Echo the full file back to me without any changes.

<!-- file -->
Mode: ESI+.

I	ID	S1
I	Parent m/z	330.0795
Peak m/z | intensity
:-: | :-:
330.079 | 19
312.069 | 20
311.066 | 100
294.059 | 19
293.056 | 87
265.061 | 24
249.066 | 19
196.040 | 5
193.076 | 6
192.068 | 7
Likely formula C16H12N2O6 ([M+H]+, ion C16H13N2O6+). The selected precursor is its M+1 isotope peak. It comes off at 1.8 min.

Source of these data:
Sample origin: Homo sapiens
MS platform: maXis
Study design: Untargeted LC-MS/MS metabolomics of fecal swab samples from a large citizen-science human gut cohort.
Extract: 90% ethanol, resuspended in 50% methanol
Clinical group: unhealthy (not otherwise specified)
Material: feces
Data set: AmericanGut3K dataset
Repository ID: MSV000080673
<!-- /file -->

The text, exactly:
Mode: ESI+.

I	ID	S1
I	Parent m/z	330.0795
Peak m/z | intensity
:-: | :-:
330.079 | 19
312.069 | 20
311.066 | 100
294.059 | 19
293.056 | 87
265.061 | 24
249.066 | 19
196.040 | 5
193.076 | 6
192.068 | 7
Likely formula C16H12N2O6 ([M+H]+, ion C16H13N2O6+). The selected precursor is its M+1 isotope peak. It comes off at 1.8 min.

Source of these data:
Sample origin: Homo sapiens
MS platform: maXis
Study design: Untargeted LC-MS/MS metabolomics of fecal swab samples from a large citizen-science human gut cohort.
Extract: 90% ethanol, resuspended in 50% methanol
Clinical group: unhealthy (not otherwise specified)
Material: feces
Data set: AmericanGut3K dataset
Repository ID: MSV000080673